Islamic State Determined to Occupy European Port City

Setting their sights
The Islamic State has gained a foothold in North Africa. 

A shocking video released by ISIS shows dark-skinned, curly-haired soldiers training and fighting alongside hardened militants from the Islamic State provinces of Iraq and Syria. 

The Islamic State is essentially advertising the terrifying fact that it is capable of transporting its fighters by boat around the Mediterranean with little difficulty. 

Mali veteran?
It also is likely that many of the dark-skinned fighters featured in the Islamic State's new video are veterans of the war in Mali. Al-Qaeda in the Islamic Maghreb took advantage of the power vacuum after the fall of Moammar Qaddafi and used his weapons cache to invade neighboring Mali; an invasion which would see French forces embroiled in a-yet-to-finish quagmire.

Defection from Islamic forces in Mali to ISIS in Libya has now led to a reverse-migration wave. Many of the tribal mercenary-militias employed by Qaddafi seem to be back on the Libyan coast, this time occupying nearly 250km of the Mediterranean.
SVBIED, shielded against gunfire

This branch of ISIS, however, is still behaving more like a terrorist group than a full-fledged army. Operational security is extremely high, and even the faces of Suicide Vehicle-Borne Improvised Explosive Device drivers are blurred.

This indicates that ISIS recruiters are operating largely in the open in Libya, and that the faces of recruits have to be hidden in order to reduce the chances of a link being made to their handlers.

ISIS Libya area of operation. New York Times.
The Islamic State area of operation is not as broad in Libya as it was in Syria during the early stages of the uprising against President Bashar Al-Assad. Al-Qaeda in Iraq, the precursor group to the Islamic State, did not have a directed takeover plan like the one the group seems to be employing in North Africa. ISIS in Libya seems to be almost dedicated to the takeover of oil facilities and coastline.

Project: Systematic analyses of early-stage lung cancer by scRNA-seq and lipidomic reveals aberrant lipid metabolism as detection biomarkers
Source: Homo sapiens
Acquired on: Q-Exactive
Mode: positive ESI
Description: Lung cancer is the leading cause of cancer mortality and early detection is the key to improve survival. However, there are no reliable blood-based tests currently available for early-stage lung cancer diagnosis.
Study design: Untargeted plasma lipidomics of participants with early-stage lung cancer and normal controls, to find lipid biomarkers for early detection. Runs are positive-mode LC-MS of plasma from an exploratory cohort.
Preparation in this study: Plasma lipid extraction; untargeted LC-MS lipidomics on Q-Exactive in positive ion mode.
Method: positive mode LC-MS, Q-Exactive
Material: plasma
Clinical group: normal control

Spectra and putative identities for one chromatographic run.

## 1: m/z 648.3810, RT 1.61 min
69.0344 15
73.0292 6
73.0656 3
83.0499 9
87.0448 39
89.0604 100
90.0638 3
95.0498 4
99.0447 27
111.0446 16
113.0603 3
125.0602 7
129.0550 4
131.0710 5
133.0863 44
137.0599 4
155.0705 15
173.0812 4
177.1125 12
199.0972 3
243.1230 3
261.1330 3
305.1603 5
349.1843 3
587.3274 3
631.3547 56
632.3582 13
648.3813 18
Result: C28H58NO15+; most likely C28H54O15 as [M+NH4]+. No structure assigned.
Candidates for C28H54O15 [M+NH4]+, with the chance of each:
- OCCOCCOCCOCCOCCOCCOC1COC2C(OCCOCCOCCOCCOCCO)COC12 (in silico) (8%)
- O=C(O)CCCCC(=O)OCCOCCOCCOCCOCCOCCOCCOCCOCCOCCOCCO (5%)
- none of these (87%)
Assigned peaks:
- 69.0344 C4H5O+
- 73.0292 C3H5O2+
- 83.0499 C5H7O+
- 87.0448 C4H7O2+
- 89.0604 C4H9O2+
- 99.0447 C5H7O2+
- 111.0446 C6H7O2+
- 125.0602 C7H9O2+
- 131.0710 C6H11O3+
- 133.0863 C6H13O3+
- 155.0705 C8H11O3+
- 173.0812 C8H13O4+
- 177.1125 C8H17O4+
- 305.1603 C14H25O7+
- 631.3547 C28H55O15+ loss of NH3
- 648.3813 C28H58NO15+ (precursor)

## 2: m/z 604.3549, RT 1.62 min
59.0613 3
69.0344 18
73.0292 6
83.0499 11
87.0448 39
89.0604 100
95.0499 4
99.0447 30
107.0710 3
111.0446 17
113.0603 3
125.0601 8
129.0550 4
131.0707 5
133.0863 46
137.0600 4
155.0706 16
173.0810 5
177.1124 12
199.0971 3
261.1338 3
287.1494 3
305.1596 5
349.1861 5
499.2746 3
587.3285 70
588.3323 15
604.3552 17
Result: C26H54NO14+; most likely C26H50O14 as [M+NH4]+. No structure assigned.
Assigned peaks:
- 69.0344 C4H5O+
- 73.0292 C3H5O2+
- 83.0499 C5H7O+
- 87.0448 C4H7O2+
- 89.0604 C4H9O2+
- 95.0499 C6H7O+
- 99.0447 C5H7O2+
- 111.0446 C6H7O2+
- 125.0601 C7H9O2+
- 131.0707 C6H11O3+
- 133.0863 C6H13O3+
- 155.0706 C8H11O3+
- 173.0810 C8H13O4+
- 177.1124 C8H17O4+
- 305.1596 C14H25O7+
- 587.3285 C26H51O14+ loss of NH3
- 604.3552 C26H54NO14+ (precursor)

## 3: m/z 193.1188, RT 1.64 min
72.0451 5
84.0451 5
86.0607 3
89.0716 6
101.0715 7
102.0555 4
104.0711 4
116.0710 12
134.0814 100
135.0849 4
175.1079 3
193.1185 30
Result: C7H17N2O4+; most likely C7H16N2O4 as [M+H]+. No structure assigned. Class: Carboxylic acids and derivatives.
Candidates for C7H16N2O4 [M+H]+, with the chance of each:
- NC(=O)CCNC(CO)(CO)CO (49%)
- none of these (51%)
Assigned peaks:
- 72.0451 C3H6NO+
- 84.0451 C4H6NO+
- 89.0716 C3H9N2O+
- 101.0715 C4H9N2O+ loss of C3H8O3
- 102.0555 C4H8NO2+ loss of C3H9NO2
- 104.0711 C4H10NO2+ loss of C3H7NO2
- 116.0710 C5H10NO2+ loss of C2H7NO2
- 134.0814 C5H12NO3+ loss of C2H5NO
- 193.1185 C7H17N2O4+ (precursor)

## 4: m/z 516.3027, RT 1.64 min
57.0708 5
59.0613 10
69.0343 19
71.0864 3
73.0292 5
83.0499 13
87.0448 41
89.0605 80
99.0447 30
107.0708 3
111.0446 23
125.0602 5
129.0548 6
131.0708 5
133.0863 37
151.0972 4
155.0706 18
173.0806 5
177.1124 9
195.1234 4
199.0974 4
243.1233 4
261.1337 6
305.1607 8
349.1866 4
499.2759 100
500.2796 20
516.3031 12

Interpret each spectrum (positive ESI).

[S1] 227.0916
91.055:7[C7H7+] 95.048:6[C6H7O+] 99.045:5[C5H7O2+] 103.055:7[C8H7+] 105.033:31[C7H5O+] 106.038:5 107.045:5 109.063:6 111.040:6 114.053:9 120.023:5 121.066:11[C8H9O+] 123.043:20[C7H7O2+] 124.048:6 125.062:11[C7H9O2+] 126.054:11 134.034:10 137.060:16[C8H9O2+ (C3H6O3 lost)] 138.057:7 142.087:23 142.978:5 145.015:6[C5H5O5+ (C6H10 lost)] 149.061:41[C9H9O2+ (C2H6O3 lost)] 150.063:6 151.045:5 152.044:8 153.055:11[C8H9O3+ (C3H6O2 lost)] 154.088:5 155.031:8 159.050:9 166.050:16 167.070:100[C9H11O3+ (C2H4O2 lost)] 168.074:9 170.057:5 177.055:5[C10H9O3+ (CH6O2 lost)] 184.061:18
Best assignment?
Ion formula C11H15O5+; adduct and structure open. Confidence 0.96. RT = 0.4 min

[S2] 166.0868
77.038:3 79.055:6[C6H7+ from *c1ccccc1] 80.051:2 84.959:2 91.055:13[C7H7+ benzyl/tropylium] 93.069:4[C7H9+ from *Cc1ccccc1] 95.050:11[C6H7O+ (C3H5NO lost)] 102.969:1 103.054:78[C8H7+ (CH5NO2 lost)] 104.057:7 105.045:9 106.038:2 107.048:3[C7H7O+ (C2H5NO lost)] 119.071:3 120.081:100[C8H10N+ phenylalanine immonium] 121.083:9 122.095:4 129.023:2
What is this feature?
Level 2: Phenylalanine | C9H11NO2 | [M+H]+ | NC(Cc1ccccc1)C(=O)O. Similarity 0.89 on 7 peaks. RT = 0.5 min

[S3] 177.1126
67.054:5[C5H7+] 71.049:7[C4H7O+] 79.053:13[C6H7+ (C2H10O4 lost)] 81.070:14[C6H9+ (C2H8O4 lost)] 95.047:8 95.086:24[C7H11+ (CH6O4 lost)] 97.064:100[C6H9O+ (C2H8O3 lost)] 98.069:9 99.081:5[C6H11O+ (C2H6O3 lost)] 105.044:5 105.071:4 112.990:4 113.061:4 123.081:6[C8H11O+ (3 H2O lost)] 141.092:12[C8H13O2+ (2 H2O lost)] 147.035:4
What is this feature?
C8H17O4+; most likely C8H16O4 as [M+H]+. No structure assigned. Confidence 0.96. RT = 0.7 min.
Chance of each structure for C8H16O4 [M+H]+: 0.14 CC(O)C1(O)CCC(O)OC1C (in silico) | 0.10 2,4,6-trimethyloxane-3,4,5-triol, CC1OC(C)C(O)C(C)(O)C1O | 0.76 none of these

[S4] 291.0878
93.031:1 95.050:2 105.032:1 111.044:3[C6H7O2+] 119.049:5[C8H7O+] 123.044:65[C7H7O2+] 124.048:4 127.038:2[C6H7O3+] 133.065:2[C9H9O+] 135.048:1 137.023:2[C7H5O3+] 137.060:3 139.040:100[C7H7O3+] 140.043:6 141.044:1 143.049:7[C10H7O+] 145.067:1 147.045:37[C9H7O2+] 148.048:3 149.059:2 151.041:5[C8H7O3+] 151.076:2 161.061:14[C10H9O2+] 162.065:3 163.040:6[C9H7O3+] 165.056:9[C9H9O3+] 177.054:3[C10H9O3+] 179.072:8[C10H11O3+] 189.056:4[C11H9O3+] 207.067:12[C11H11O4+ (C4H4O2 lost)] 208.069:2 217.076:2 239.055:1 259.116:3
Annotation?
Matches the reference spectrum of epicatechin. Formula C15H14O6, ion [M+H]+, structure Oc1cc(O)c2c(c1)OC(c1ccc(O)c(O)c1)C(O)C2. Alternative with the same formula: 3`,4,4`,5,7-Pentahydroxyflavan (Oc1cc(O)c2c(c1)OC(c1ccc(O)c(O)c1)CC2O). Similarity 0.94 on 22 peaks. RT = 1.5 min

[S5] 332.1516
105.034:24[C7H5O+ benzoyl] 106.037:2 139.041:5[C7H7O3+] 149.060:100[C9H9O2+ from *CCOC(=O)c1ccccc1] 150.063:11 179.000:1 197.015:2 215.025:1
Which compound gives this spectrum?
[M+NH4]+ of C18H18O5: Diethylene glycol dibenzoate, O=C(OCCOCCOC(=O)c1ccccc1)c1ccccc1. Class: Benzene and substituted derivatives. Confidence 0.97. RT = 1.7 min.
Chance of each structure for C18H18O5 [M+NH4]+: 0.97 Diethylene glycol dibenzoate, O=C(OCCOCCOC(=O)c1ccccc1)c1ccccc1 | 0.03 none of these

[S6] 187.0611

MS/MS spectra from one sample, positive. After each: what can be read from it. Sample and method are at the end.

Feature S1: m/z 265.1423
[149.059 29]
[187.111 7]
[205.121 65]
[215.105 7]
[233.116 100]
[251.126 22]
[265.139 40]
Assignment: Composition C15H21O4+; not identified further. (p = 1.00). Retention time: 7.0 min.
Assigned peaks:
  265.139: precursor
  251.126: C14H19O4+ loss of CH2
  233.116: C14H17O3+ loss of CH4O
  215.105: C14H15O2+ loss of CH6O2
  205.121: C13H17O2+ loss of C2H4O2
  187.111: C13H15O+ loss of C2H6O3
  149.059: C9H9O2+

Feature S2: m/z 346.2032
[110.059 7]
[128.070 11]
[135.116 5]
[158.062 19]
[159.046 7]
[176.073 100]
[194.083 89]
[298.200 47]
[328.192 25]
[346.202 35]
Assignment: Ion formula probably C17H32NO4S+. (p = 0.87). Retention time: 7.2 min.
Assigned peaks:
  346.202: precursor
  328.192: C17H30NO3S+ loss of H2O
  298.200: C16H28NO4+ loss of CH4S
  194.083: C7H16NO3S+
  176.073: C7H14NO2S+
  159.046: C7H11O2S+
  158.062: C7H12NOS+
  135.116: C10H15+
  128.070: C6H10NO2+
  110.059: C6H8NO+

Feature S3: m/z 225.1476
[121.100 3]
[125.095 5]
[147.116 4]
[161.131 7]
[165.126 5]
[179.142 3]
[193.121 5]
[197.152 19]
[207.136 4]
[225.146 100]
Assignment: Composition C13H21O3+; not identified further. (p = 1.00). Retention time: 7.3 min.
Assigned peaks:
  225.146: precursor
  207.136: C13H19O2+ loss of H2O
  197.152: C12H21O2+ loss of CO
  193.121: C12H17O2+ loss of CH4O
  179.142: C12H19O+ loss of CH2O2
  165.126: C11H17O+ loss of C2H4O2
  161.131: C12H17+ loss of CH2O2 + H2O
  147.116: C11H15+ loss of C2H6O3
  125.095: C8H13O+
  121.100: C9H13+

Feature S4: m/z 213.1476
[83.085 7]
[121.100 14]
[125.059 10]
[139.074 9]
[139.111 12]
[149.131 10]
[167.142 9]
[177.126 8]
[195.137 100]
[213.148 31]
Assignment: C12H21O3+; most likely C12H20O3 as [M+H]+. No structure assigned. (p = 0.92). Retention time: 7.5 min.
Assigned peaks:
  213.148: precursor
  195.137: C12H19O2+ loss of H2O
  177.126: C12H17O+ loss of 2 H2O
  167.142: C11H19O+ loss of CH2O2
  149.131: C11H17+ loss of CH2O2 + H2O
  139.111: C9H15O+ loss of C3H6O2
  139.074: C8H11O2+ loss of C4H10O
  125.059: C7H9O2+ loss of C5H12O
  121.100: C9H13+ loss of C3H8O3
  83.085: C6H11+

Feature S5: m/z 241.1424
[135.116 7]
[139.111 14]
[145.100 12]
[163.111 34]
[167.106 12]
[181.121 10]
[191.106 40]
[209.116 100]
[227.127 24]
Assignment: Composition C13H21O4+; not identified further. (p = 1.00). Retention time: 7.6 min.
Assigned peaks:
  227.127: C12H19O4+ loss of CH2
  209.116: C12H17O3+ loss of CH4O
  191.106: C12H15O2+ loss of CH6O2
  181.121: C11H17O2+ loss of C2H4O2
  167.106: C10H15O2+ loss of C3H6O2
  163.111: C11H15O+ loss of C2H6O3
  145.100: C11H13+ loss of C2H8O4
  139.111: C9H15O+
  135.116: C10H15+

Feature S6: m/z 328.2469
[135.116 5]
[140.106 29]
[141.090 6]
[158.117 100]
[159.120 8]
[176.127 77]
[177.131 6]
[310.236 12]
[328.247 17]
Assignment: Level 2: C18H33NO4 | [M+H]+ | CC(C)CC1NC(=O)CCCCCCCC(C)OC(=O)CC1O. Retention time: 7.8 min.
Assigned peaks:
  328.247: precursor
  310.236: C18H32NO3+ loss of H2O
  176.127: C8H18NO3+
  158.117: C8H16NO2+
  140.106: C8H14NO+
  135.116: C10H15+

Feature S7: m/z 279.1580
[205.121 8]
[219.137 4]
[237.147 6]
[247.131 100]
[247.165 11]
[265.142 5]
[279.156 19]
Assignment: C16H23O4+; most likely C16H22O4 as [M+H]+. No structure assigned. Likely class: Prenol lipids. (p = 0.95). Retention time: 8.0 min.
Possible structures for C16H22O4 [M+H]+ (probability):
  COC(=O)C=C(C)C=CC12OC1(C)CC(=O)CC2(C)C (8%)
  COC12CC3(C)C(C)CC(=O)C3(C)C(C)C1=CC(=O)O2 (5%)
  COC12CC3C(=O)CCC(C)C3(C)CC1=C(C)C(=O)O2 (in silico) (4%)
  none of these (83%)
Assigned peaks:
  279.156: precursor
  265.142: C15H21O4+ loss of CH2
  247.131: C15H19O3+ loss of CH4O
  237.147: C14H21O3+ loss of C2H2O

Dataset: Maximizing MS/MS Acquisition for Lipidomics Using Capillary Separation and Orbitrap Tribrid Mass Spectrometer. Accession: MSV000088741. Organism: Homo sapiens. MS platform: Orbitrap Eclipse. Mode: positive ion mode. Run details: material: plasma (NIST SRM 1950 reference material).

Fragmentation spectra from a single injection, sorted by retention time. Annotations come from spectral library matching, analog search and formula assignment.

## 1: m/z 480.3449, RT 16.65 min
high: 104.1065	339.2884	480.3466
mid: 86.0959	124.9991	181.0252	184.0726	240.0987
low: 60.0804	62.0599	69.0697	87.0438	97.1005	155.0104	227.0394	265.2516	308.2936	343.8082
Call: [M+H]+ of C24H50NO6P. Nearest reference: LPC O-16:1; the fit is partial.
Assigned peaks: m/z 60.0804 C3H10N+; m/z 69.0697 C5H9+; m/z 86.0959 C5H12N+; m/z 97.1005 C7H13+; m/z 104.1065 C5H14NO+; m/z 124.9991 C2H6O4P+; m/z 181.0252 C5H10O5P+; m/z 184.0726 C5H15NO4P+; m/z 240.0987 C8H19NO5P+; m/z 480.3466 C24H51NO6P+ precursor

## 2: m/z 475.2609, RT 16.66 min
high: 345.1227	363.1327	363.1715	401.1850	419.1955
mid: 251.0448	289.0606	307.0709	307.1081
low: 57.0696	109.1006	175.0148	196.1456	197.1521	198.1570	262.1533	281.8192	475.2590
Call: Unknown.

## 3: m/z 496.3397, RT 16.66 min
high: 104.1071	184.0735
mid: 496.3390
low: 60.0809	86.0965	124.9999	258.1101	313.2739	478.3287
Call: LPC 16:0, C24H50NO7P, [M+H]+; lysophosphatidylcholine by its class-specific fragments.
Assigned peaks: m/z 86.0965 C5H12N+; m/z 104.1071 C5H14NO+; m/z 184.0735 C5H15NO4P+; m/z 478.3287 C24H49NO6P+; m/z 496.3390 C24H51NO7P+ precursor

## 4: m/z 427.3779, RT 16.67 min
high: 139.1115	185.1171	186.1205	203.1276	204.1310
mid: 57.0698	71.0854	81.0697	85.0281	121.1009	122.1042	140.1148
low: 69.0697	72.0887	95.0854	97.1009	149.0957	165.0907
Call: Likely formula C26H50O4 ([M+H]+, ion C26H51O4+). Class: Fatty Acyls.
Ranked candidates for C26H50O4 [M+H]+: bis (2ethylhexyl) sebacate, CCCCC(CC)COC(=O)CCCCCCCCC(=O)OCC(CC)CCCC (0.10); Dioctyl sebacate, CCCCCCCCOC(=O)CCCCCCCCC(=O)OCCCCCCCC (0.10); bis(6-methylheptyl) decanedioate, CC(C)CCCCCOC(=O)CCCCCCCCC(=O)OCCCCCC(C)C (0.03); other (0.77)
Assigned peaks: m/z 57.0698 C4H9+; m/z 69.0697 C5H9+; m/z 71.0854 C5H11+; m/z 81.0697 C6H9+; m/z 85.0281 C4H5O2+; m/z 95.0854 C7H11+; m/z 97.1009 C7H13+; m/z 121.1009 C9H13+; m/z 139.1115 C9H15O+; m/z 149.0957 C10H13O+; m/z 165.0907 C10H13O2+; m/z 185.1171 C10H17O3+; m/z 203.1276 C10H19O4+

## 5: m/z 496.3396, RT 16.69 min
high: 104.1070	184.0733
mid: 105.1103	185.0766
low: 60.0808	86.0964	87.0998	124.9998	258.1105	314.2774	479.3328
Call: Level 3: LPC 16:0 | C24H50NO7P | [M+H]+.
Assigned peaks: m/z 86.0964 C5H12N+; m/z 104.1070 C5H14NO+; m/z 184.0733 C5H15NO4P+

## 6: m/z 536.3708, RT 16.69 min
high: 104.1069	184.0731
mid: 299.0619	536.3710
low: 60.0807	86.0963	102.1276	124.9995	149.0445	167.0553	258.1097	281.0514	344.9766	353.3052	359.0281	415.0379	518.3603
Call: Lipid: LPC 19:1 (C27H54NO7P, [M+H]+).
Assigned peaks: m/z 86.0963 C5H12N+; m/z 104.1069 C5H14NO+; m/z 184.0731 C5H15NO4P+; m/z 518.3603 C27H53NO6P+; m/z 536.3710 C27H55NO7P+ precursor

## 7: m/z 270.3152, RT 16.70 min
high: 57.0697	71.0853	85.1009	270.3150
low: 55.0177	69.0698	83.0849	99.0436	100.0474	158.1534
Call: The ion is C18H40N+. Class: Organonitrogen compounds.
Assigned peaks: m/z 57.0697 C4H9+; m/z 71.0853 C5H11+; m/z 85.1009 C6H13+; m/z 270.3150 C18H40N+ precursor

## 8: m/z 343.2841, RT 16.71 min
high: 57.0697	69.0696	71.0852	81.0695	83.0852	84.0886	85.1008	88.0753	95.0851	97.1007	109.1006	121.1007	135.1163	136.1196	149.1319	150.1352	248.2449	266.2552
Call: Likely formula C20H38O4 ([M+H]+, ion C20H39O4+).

Drone footage of SVBIED attack
German Chancellor Angela Merkel recently announced the deployment of German troops to Tunisia to help train Libyan forces in preparation for confrontation against the surging terrorist army. However, recent Islamic State advances in the Maghreb mean that Chancellor Merkel's overtures will contribute little to the fight against an enemy emboldened by continuous advances in North Africa. 

The truth is that Ms. Merkel is doing next to nothing, and Europe is almost completely blind to the threat that ISIS fighters moving about the Mediterranean pose to European security. 

Faces blurred to aid future infiltration
The civil war which saw Qaddafi's overthrow was relatively short-lived, and the level of street brutality was tempered by a NATO bombardment which eliminated most of the Libyan air force's ability to carpet bomb enemy targets. Unfortunately for Libya's native forces, imported ISIS fighters from Syria are hardened against enemies with an air force, and in their propaganda videos barely seem to break a sweat, casually employing battering rams to move shipping containers, a tactic which allows them to shield their fighters as they take-over street-by-street.